Guide to the Repertorium Chronicarum
Chronicles and Manuscripts
Entries in the Repertorium Chronicarum are made for chronicles (historical works that survive in one or more copies) and for their associated manuscripts (the individual parchment or paper copies of those chronicles).
The near certainty of uniqueness of each of the copies derived from a no-longer-extant original is the primary reason for the existence of the Repertorium Chronicarum. Because the copies were made by hand (not by a printing press), and because copies were often made from copies that had been made from other copies, scholars presume that each manuscript is unique – that each manuscript is quite literally one of a kind. Each inevitably contains variations (omissions, additions, substitutions, reorderings) of letters, words, phrases, passages, or chapters introduced inadvertently or intentionally by the copier. Because scholars usually want to determine the original form of the work as evidence of authorial intention, or conversely sometimes want to determine the later form of the work to account for its interpretation by readers who received it in an altered form, it may be important for them to compare different copies of the work. So they will want to know where all the manuscripts of a particular work are found and where each manuscript stands in relation to the original in time.
Entries for the chroniclers and chronicles:
The entries of the Repertorium are alphabetized by the Latin name of the chronicler (if known), followed, in italics, by the Latin title of the chronicle:
Adalboldus Utraiectensis, Vita Heinrici II Imperatoris.
Or if the chronicle is anonymous (and many are), the title appears by itself:
Abbreviatio Chronicae Bedanae.
If the chronicler or chronicle is known by one or more alternate names, those are added in parenthesis:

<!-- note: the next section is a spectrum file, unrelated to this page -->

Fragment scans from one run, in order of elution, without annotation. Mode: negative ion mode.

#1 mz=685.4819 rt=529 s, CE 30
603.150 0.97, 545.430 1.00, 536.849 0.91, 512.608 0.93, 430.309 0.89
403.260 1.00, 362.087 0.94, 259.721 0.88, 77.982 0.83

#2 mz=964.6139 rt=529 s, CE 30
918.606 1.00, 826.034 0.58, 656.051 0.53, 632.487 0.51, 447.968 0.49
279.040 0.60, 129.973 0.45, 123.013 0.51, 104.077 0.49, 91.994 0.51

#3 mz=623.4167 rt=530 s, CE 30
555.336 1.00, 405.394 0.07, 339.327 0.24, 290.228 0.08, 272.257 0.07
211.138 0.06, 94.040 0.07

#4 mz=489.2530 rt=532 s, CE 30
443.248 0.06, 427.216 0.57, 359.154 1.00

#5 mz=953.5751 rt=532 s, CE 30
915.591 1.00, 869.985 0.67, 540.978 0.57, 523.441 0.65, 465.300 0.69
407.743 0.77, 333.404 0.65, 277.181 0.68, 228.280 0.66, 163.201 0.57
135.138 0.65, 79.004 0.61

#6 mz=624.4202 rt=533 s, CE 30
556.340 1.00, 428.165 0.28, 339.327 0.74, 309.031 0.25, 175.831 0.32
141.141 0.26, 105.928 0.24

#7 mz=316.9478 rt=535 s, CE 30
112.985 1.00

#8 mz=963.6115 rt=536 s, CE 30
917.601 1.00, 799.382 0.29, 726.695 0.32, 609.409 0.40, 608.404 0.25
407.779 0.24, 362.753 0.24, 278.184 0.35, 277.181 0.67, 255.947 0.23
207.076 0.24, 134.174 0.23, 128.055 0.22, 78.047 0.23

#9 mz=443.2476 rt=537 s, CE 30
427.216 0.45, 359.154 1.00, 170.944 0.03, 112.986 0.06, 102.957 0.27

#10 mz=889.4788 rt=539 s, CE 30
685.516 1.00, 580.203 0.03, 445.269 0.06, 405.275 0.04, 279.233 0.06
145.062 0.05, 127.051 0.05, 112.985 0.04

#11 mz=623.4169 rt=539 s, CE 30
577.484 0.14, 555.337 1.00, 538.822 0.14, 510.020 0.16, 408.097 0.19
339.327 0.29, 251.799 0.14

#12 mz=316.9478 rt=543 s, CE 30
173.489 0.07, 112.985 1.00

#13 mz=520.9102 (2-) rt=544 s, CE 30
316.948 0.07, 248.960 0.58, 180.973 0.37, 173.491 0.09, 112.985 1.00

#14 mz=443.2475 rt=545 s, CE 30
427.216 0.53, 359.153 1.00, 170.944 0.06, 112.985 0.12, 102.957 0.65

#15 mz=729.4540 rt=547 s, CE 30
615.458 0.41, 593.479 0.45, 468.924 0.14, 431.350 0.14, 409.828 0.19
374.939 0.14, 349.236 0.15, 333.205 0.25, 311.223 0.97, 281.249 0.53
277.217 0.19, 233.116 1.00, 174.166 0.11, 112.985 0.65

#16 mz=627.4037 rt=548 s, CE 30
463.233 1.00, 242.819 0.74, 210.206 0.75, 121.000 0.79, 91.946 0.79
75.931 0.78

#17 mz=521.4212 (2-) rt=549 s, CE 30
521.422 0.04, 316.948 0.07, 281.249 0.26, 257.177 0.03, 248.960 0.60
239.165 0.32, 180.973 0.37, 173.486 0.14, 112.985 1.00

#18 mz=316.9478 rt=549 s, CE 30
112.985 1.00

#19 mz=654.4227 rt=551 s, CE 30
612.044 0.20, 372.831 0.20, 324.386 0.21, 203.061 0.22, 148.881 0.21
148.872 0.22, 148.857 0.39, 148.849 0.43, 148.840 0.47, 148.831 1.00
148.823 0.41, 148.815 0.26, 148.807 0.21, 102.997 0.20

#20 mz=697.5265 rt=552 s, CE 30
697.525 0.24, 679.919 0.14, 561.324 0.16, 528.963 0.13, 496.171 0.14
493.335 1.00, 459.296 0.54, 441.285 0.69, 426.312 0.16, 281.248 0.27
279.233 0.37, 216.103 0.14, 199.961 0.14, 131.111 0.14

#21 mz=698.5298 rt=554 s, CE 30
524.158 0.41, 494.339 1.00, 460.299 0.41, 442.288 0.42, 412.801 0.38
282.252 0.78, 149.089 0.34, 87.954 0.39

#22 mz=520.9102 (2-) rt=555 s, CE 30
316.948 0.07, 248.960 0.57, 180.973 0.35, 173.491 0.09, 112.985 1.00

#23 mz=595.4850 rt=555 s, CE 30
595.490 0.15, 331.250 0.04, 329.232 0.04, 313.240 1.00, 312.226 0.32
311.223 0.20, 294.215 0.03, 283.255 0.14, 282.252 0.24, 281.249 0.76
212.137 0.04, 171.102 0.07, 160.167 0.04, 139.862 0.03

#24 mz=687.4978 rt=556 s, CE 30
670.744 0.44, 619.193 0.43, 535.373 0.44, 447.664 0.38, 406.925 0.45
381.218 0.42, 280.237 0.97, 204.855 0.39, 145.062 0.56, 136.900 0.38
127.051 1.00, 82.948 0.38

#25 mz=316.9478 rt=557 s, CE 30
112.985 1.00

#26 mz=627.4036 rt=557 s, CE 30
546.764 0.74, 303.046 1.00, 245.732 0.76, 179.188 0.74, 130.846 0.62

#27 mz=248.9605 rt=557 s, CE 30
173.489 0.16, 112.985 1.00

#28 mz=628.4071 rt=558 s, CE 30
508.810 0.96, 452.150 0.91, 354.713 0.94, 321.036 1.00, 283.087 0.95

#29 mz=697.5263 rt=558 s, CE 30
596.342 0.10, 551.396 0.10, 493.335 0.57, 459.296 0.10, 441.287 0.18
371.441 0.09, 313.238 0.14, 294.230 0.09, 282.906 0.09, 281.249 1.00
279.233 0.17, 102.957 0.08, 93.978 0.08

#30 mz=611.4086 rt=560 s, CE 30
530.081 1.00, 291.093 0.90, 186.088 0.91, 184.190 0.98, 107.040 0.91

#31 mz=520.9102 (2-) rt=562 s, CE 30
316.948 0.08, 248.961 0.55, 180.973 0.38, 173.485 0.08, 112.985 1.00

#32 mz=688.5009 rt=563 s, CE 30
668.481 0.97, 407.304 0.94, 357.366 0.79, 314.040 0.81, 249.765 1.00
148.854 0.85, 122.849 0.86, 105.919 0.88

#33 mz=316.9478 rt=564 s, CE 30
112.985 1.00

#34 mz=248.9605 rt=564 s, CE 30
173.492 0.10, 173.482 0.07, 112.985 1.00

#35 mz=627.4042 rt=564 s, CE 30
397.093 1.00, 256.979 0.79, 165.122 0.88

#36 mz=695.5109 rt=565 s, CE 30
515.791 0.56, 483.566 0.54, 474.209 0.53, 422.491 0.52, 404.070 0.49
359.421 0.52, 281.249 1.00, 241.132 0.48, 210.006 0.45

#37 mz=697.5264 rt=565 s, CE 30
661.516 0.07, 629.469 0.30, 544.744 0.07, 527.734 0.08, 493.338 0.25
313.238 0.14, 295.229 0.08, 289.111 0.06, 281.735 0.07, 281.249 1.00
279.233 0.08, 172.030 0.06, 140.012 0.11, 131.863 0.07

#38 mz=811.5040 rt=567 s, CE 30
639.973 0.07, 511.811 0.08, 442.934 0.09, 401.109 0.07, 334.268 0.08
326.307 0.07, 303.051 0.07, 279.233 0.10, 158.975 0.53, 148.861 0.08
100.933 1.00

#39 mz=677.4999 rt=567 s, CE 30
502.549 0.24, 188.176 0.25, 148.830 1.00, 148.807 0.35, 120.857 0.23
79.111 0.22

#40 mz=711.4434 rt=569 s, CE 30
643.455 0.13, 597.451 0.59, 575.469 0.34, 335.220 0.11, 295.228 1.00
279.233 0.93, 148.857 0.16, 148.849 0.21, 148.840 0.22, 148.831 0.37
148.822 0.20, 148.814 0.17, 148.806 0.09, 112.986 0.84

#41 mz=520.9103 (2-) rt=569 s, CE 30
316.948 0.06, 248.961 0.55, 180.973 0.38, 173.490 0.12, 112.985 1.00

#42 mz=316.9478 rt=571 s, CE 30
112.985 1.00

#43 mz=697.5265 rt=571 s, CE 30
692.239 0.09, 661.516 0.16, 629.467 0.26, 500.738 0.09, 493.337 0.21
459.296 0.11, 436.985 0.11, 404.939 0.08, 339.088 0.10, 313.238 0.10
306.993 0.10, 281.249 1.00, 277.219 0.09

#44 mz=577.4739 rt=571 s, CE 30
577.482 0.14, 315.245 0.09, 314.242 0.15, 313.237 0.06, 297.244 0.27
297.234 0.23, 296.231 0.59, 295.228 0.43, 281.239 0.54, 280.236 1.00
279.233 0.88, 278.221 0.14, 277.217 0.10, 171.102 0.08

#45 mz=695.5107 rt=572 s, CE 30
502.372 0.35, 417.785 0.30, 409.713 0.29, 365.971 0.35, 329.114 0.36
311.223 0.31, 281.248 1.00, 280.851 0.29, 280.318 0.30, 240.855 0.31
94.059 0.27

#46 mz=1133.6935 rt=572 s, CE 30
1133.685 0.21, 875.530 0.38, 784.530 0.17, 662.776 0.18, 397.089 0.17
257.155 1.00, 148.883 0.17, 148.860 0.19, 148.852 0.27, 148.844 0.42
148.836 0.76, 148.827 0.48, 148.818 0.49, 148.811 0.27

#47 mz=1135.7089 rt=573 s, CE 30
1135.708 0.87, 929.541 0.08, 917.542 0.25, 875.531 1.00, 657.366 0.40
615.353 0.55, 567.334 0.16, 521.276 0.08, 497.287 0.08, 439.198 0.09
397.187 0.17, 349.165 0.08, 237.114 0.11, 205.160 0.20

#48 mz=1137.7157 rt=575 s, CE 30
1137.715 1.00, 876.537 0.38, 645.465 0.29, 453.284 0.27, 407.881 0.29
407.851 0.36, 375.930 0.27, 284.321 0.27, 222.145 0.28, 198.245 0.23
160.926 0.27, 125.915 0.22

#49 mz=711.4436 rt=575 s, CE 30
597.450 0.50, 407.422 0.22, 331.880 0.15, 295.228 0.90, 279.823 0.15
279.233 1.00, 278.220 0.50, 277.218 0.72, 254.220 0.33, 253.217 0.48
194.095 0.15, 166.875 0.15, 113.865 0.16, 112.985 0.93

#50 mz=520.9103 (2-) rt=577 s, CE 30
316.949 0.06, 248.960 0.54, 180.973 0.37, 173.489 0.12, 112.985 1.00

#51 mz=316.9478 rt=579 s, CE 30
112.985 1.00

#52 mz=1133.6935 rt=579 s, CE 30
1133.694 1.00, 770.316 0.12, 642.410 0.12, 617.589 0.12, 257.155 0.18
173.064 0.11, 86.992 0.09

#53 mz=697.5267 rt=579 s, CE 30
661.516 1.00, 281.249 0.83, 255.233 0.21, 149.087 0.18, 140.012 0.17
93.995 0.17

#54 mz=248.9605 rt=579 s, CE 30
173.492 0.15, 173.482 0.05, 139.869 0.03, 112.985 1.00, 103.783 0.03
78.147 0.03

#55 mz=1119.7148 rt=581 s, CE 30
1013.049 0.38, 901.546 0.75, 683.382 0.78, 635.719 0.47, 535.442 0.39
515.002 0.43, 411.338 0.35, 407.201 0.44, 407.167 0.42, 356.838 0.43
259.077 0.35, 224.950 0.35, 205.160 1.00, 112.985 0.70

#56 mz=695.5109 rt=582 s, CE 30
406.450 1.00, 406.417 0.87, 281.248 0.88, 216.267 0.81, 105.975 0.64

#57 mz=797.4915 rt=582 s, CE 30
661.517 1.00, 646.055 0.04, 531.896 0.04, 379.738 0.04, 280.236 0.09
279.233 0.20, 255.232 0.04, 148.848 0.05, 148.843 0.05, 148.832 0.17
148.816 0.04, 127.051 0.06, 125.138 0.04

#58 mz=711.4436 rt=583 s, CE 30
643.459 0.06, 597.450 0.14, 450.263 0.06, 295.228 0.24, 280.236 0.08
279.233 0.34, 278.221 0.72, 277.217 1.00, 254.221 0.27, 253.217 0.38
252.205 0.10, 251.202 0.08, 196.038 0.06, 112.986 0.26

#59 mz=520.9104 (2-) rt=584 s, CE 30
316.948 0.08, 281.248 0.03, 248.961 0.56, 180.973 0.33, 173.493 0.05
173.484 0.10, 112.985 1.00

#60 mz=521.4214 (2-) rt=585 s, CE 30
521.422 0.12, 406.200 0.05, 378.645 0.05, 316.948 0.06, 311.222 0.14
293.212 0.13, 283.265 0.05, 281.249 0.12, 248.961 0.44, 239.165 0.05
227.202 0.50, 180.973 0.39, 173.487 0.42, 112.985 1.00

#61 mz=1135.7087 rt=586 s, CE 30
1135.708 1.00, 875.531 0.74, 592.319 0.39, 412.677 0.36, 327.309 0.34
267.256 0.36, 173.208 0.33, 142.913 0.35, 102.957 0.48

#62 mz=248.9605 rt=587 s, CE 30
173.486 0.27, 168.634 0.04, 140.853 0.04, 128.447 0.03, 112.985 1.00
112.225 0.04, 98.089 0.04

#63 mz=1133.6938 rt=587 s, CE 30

Hariulfus Aldenburgensis (Centulensis), Chronicon Centulense.
Abbreviatio Gestorum Regum Francorum (Historia Francorum Monasterii Sancti Dionysii).
The chronicler’s dates and the chronicle’s dates of coverage may by added in parenthesis:
Adamus Murimuthensis (1274/75–1347), Chronicon Sui Temporis (1303-47).
(Since the Repertorium is an on-going research project, the absence of these dates does not mean that they are unknown to scholars, but simply that we have not got around to filling them in.)
For some chronicles, additional information is added in parenthesis after the title to help distinguish it from others with similar titles:
Chronica (Biblical history).
Chronica (Bologna, 1399-1429).
Chronica (Popes, Peter to Hadrian IV).
A few chronicles, apparently lacking Latin titles, are listed under vernacular titles:
Kleine Chronik von Wilhering.
Entries for the manuscripts:
Each manuscript is listed under the entry for each chronicle that it contains (many manuscripts contain multiple chronicles). The entry provides the manuscript’s location, archive, signature, and date of copying (as far as is known).
Abbreviatio Chronicae Bedanae.
- Paris, Bibliothèque Nationale, Latin 2341 (?th century).
(Thus the Abbreviatio Chronicae Bedanae is found in Paris, at the Bibliothèque Nationale, as manuscript 2341 of the archive’s Latin collection. We have not yet recorded the date it was copied.)
Some manuscripts are not yet dated in the Repertorium; others are dated more precisely:
- Vaticano, Biblioteca Apostolica, Vaticani Latini 3839 (?th century).
- Oxford, Balliol College, 125 (1442-1444).
- Boulogne-sur-mer, Bibliothèque Municipale, 148 (1745).
Some signatures are simple combinations of letters and numbers; others are more complicated designations referring to collections of divisions with the library:
- Stuttgart, Landesbibliothek, Cod. Theol. Phil. Fol. 100 (15th century).
- London, British Library, Cotton Faustina B VI (?th century).
(Such signatures need not be deciphered, but must be exactly provided when requesting or describing the manuscript.)
Manuscripts that were formerly in another location or were formerly identified by another signature have that information given in square brackets:
- Wien, Österreichische Nationalbibliothek, 387 [Salisbury, 421] (9th century).
(Here the manuscript, now in Wien, was formerly in Salisbury with the signature 421.)